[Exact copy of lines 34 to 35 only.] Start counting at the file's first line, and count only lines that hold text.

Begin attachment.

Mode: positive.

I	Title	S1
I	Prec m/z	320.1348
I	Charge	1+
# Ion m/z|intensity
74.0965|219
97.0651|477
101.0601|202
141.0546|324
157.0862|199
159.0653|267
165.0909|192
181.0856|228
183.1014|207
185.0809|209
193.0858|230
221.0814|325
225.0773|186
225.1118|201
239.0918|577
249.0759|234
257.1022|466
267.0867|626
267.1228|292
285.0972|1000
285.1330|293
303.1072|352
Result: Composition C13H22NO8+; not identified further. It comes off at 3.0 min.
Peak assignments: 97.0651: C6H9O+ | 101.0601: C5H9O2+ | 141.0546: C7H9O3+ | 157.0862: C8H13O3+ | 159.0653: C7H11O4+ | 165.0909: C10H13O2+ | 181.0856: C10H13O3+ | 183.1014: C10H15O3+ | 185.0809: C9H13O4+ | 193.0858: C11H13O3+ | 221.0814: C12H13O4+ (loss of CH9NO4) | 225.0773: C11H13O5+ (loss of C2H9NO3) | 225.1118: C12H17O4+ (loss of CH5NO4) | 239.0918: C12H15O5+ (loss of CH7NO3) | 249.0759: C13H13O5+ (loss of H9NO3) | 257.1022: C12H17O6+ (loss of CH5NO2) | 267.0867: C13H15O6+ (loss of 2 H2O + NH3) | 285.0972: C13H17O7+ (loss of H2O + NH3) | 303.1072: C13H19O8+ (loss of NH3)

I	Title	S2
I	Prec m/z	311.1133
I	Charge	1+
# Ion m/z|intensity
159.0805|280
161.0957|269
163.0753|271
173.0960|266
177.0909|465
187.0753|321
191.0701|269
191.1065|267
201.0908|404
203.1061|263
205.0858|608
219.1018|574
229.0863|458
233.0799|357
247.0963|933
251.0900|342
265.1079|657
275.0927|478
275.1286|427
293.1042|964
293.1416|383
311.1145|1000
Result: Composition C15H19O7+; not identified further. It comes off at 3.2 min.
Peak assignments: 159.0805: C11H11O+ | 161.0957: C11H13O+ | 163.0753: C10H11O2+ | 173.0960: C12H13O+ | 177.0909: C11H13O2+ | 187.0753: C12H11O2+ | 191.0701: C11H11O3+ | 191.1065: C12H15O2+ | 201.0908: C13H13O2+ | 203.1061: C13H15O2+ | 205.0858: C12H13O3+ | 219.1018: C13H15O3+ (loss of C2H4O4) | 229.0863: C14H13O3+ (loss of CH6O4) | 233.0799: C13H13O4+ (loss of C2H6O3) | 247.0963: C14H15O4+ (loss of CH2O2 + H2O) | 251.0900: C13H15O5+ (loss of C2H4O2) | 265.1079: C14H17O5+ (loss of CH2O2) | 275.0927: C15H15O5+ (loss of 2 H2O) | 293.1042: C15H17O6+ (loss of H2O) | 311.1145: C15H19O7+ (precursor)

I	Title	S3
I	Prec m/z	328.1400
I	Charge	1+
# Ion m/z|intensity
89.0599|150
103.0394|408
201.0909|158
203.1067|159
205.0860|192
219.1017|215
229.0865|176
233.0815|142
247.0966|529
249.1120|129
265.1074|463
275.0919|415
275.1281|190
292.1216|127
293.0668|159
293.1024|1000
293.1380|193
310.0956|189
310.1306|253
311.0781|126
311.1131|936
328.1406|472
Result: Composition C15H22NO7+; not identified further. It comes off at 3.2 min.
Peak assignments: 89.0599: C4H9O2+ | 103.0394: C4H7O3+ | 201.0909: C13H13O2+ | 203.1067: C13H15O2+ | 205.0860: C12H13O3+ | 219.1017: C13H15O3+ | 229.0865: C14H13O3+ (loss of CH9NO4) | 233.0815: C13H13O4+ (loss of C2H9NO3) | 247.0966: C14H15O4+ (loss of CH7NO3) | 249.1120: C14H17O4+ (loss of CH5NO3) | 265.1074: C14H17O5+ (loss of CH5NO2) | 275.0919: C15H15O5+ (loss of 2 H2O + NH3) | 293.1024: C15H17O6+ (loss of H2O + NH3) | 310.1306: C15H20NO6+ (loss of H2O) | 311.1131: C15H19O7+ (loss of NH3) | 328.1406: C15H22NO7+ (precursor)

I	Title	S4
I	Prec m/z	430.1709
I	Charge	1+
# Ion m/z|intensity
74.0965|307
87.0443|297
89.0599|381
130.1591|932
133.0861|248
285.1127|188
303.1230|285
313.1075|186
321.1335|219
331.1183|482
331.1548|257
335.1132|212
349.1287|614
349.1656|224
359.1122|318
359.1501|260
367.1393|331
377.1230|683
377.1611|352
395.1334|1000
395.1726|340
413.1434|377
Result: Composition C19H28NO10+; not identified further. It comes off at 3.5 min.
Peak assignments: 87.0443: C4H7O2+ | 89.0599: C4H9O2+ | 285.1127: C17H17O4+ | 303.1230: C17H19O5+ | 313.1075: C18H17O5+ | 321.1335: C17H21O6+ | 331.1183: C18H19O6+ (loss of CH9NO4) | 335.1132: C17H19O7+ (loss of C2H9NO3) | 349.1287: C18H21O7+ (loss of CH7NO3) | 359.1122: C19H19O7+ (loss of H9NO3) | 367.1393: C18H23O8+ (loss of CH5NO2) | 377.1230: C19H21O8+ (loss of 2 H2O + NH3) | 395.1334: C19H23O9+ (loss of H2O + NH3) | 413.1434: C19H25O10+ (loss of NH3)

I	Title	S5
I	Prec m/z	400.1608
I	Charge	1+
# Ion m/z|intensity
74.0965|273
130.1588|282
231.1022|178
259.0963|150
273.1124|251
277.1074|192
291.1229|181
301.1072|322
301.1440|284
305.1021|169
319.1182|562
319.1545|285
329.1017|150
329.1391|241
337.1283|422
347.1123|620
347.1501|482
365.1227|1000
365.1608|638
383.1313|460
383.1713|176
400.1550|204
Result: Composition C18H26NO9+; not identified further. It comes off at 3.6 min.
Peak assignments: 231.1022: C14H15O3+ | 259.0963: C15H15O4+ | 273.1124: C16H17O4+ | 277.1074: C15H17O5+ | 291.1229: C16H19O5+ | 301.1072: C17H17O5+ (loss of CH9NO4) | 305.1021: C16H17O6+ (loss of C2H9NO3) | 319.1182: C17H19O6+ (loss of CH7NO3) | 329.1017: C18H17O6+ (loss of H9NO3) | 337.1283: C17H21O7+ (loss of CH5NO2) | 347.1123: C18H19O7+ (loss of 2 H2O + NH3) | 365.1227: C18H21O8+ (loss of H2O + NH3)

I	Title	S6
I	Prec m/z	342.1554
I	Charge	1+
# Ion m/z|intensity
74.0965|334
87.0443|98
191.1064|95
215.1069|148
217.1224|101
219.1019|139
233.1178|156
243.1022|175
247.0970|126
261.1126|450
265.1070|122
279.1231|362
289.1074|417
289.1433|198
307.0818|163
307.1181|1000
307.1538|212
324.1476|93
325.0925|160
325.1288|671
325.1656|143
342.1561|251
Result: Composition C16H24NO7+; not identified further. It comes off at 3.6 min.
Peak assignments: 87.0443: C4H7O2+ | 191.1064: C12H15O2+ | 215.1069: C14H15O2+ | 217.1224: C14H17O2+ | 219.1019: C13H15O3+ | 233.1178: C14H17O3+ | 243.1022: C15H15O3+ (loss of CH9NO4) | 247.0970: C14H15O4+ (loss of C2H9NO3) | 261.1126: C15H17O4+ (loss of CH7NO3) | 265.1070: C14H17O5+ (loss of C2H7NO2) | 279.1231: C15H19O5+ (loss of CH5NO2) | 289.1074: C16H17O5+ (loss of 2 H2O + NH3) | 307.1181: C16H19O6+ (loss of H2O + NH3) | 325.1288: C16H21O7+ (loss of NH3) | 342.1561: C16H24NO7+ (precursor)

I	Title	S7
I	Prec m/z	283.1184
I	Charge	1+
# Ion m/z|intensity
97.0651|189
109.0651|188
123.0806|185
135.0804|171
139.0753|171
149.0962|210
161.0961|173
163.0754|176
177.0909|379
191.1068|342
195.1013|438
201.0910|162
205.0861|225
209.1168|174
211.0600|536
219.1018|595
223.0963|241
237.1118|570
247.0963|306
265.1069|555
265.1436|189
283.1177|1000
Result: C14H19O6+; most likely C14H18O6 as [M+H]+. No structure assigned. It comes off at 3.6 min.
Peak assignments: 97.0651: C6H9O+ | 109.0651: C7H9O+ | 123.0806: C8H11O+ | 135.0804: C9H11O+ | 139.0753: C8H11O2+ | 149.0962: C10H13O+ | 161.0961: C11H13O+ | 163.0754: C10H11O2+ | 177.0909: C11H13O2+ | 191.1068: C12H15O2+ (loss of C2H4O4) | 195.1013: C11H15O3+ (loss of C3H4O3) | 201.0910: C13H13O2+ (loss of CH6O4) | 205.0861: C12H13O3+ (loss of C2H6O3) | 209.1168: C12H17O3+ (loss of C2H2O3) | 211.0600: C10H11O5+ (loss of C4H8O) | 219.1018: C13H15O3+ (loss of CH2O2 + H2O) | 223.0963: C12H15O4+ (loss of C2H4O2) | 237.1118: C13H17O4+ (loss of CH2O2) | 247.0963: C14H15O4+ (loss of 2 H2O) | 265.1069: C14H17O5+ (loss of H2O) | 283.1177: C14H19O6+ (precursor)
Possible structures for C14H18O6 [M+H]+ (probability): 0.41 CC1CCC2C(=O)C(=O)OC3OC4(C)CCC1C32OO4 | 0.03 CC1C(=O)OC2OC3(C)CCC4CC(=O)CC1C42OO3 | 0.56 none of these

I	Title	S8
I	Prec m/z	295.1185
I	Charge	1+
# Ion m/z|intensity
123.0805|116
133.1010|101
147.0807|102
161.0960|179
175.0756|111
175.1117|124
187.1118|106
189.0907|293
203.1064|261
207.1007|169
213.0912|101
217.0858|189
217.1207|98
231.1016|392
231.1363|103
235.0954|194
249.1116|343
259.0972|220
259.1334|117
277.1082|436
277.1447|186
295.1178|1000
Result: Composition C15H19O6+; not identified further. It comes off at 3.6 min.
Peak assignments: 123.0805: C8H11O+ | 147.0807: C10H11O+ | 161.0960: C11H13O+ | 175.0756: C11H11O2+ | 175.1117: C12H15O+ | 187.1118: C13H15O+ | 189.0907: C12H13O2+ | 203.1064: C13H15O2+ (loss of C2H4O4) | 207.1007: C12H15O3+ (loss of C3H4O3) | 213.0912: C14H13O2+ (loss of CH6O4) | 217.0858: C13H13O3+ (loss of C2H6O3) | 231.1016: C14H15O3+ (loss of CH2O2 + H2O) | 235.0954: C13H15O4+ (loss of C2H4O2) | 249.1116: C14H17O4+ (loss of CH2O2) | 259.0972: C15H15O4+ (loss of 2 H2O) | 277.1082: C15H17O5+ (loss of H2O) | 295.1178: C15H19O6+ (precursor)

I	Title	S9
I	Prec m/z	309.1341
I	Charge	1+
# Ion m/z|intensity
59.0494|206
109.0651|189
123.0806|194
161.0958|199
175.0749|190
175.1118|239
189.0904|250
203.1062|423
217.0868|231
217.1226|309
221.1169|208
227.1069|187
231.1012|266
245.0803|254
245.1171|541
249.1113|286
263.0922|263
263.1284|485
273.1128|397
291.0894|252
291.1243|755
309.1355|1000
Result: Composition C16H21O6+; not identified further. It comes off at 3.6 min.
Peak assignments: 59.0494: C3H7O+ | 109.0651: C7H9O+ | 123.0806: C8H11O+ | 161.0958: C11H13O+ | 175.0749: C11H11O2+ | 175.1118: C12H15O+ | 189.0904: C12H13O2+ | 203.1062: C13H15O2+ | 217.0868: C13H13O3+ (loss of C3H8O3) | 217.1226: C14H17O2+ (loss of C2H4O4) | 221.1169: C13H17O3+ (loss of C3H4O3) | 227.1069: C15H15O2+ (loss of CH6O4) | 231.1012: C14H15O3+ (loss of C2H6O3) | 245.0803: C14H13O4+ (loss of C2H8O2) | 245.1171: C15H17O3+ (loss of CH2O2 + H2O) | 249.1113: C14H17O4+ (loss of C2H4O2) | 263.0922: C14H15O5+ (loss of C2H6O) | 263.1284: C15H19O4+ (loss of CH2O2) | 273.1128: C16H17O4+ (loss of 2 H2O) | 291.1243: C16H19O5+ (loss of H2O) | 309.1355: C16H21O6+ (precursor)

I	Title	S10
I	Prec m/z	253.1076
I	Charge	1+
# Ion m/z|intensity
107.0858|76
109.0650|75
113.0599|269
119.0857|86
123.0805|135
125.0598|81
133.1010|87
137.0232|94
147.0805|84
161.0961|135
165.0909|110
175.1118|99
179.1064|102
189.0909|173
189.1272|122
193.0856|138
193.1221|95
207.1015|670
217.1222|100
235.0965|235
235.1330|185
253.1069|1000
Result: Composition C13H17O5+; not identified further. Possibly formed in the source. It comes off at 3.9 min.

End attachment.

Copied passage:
159.0805|280
161.0957|269